A sign in a Dunkin' Donuts store in Baltimore, Maryland, apparently told customers to report any employees shouting "in a language other than ENGLISH" to the general manager, according to WBAL-TV.
Customers were offered coupons and free food in exchange for reporting the employees.
Dunkin' Donuts told Business Insider that the sign was originally posted in an effort to deal with "a customer service and satisfaction issue" and has since been removed.
Dunkin' Donuts is under fire after a sign was spotted at a Baltimore location offering rewards to customers who reported employees for speaking languages other than English.
On Monday, Gillian Morley, a news producer at WBAL-TV, posted a photo on Twitter of a sign in a Baltimore Dunkin' Donuts location.
The sign, apparently written by the general manager, reads: "If you hear any of our staff SHOUTING in a language other than ENGLISH, Please call 443-415-7775 immediately with the name of the employee to receive a coupon for FREE Coffee and a pastry."
"General manager posted a sign asking customers to report employees not speaking English," Morely tweeted. "Even offering a reward."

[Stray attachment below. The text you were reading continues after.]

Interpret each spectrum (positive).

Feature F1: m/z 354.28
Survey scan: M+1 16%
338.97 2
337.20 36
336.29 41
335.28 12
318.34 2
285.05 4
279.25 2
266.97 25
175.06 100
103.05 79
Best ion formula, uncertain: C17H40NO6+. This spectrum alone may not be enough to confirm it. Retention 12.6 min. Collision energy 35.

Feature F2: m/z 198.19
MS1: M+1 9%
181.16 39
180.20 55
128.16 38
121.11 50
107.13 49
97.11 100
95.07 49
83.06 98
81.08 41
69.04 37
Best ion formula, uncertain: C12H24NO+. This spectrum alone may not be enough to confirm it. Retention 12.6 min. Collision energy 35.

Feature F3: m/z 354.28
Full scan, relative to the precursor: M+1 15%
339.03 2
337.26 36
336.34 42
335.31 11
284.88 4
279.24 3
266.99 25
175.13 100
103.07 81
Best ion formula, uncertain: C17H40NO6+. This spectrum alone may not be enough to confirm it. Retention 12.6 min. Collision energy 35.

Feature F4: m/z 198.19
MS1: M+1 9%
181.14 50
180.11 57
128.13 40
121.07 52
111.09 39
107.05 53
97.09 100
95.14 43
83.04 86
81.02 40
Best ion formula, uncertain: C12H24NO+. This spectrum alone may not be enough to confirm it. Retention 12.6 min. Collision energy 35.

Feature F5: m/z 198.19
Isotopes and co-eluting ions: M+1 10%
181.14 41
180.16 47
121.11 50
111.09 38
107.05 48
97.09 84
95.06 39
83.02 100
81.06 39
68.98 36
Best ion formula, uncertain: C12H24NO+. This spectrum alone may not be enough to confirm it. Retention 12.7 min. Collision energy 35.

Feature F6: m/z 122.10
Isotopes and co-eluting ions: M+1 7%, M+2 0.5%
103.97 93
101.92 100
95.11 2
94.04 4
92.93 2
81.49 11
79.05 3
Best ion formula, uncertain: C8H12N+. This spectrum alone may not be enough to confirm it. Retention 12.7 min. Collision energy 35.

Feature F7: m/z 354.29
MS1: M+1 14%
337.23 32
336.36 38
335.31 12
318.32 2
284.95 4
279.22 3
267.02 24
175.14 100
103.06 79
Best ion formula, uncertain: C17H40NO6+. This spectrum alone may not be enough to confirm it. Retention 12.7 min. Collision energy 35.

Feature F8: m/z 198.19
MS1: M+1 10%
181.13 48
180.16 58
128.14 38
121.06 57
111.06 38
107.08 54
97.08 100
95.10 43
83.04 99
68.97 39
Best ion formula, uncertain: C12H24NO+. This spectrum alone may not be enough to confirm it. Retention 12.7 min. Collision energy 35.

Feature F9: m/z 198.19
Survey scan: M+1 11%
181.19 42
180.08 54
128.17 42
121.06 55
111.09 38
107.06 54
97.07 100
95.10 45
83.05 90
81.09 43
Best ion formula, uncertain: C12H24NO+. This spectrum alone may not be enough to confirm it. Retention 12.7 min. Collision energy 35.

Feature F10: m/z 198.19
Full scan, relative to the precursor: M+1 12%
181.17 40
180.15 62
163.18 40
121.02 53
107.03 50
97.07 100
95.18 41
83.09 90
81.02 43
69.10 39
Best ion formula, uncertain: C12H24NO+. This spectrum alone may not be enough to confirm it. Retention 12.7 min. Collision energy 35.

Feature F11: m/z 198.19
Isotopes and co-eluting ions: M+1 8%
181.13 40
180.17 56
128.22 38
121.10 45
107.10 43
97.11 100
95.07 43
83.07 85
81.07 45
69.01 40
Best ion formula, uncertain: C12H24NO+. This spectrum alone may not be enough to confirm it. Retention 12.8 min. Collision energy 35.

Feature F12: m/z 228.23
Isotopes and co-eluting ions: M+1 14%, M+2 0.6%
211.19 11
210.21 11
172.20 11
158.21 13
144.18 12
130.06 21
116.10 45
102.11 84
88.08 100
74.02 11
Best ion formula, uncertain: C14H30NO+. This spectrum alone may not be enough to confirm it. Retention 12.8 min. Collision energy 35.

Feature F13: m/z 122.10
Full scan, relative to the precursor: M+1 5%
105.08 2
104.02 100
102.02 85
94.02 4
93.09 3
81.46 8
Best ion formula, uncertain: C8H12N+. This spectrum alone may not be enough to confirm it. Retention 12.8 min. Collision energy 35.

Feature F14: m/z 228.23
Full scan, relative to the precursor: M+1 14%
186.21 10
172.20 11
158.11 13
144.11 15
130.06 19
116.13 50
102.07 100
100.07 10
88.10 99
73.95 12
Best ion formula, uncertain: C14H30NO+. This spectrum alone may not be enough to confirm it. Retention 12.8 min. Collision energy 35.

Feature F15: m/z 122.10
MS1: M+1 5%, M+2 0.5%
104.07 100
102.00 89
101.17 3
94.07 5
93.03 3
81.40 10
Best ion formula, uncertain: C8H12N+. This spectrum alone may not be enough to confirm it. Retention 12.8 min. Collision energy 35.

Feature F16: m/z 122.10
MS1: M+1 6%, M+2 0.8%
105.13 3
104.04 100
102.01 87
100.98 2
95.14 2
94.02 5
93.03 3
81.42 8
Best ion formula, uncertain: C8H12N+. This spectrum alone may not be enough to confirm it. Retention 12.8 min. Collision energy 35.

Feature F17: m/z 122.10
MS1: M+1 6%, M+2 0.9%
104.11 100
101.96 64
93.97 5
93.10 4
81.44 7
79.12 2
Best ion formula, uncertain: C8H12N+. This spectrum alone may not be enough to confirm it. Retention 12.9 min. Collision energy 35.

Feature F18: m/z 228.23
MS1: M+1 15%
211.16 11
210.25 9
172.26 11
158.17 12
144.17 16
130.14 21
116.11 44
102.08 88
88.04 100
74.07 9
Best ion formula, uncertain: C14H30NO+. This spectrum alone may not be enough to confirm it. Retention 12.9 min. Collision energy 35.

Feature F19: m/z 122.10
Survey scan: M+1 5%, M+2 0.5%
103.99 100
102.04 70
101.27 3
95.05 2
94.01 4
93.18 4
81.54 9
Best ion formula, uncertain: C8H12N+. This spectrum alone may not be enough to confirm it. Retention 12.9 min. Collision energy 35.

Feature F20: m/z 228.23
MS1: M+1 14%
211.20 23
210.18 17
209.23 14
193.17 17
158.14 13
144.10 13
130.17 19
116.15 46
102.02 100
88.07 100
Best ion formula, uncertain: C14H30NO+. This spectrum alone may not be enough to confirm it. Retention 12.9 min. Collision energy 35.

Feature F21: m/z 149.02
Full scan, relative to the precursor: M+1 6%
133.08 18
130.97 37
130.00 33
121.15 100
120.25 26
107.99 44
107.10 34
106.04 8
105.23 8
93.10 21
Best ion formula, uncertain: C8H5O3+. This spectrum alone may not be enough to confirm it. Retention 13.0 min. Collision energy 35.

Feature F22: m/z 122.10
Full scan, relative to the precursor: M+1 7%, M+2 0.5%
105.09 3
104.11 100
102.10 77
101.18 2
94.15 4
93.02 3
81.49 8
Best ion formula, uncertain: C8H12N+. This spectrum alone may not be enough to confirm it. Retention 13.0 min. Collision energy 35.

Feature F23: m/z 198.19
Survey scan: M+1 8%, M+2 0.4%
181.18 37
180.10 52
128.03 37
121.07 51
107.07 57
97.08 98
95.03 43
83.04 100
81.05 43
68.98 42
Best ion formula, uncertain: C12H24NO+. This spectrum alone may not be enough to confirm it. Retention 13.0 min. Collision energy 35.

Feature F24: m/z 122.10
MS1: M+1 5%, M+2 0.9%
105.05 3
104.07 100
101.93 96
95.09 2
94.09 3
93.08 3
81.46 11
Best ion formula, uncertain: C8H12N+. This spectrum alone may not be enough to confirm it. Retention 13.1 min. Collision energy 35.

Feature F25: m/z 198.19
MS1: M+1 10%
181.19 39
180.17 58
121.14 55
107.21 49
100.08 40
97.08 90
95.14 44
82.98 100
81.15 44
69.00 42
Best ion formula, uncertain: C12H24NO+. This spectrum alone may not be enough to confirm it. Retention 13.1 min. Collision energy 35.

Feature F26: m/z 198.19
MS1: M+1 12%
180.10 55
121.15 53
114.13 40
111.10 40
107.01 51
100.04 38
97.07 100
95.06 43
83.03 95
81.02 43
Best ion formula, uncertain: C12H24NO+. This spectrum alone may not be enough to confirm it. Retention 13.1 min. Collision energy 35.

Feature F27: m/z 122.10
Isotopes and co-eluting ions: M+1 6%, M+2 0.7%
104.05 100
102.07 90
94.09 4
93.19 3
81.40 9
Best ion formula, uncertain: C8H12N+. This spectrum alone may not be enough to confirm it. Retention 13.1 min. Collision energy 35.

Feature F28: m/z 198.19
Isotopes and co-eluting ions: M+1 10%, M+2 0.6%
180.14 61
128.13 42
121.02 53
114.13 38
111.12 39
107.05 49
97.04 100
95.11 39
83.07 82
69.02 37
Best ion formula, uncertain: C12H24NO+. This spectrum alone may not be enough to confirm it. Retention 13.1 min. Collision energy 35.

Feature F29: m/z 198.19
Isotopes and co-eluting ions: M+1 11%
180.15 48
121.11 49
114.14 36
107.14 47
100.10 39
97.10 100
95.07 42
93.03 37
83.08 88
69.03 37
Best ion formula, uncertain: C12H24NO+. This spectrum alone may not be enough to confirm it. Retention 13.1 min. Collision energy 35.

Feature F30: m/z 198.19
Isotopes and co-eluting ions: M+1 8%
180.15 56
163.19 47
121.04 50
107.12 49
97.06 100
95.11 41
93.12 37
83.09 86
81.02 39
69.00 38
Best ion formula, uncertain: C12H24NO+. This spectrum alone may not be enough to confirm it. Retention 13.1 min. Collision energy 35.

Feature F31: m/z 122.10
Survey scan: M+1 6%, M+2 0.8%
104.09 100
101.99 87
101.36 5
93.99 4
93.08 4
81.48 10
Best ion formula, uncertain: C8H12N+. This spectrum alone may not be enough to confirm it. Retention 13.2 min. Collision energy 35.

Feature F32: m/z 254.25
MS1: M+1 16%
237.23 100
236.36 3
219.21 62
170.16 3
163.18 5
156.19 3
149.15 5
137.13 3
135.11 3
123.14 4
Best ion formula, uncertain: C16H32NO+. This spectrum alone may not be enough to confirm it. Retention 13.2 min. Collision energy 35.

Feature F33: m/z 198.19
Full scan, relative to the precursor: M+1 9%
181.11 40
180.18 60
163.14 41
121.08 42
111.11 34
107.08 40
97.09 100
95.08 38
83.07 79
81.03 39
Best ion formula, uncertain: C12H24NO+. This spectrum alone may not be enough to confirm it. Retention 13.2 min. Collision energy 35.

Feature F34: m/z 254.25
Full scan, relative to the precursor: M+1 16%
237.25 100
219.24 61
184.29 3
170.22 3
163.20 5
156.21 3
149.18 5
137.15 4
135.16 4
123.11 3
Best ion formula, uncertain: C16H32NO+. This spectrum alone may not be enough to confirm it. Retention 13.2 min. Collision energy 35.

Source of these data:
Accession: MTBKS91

When reporters from WBAL-TV called the number, the man who answered said the sign was old and that he was no longer the general manager at that specific Dunkin' Donuts location. He also said he had put up a similar sign in the past, and that customers had complained.
"Dunkin' Donuts and our franchisees share the goal of creating a welcoming and hospitable environment for all guests," a company spokesperson said in an email to Business Insider.
"The franchise owner has informed us that the sign was posted by their general manager based on her own personal judgment to ensure those standards are being met. While her intent was to address a customer service and satisfaction issue, the franchisee determined her approach was inappropriate and confirmed the sign has been removed," the representative continued.
There has been a spotlight on how customers are treated at restaurant chains since the arrest of two black men at a Philadelphia Starbucks in April. However, there has been less coverage of chains' employees and the bias that they face. For example, several former and current Starbucks baristas told Business Insider that they had also faced discrimination on the job.
"I have been asked not to make someone's drink while they spoke to me in mock Spanish, asking me to have my white coworker make the drink instead," Angela De La Torre, a 21-year-old Mexican-American who has worked at Starbucks for a year, said.
She continued: "I have been called 'rude' and asked to 'please speak English' while sharing private conversations with other Spanish-speaking coworkers. Other Latino coworkers have been told to 'go back to Mexico' and that they're stealing a good job from someone 'from here.'"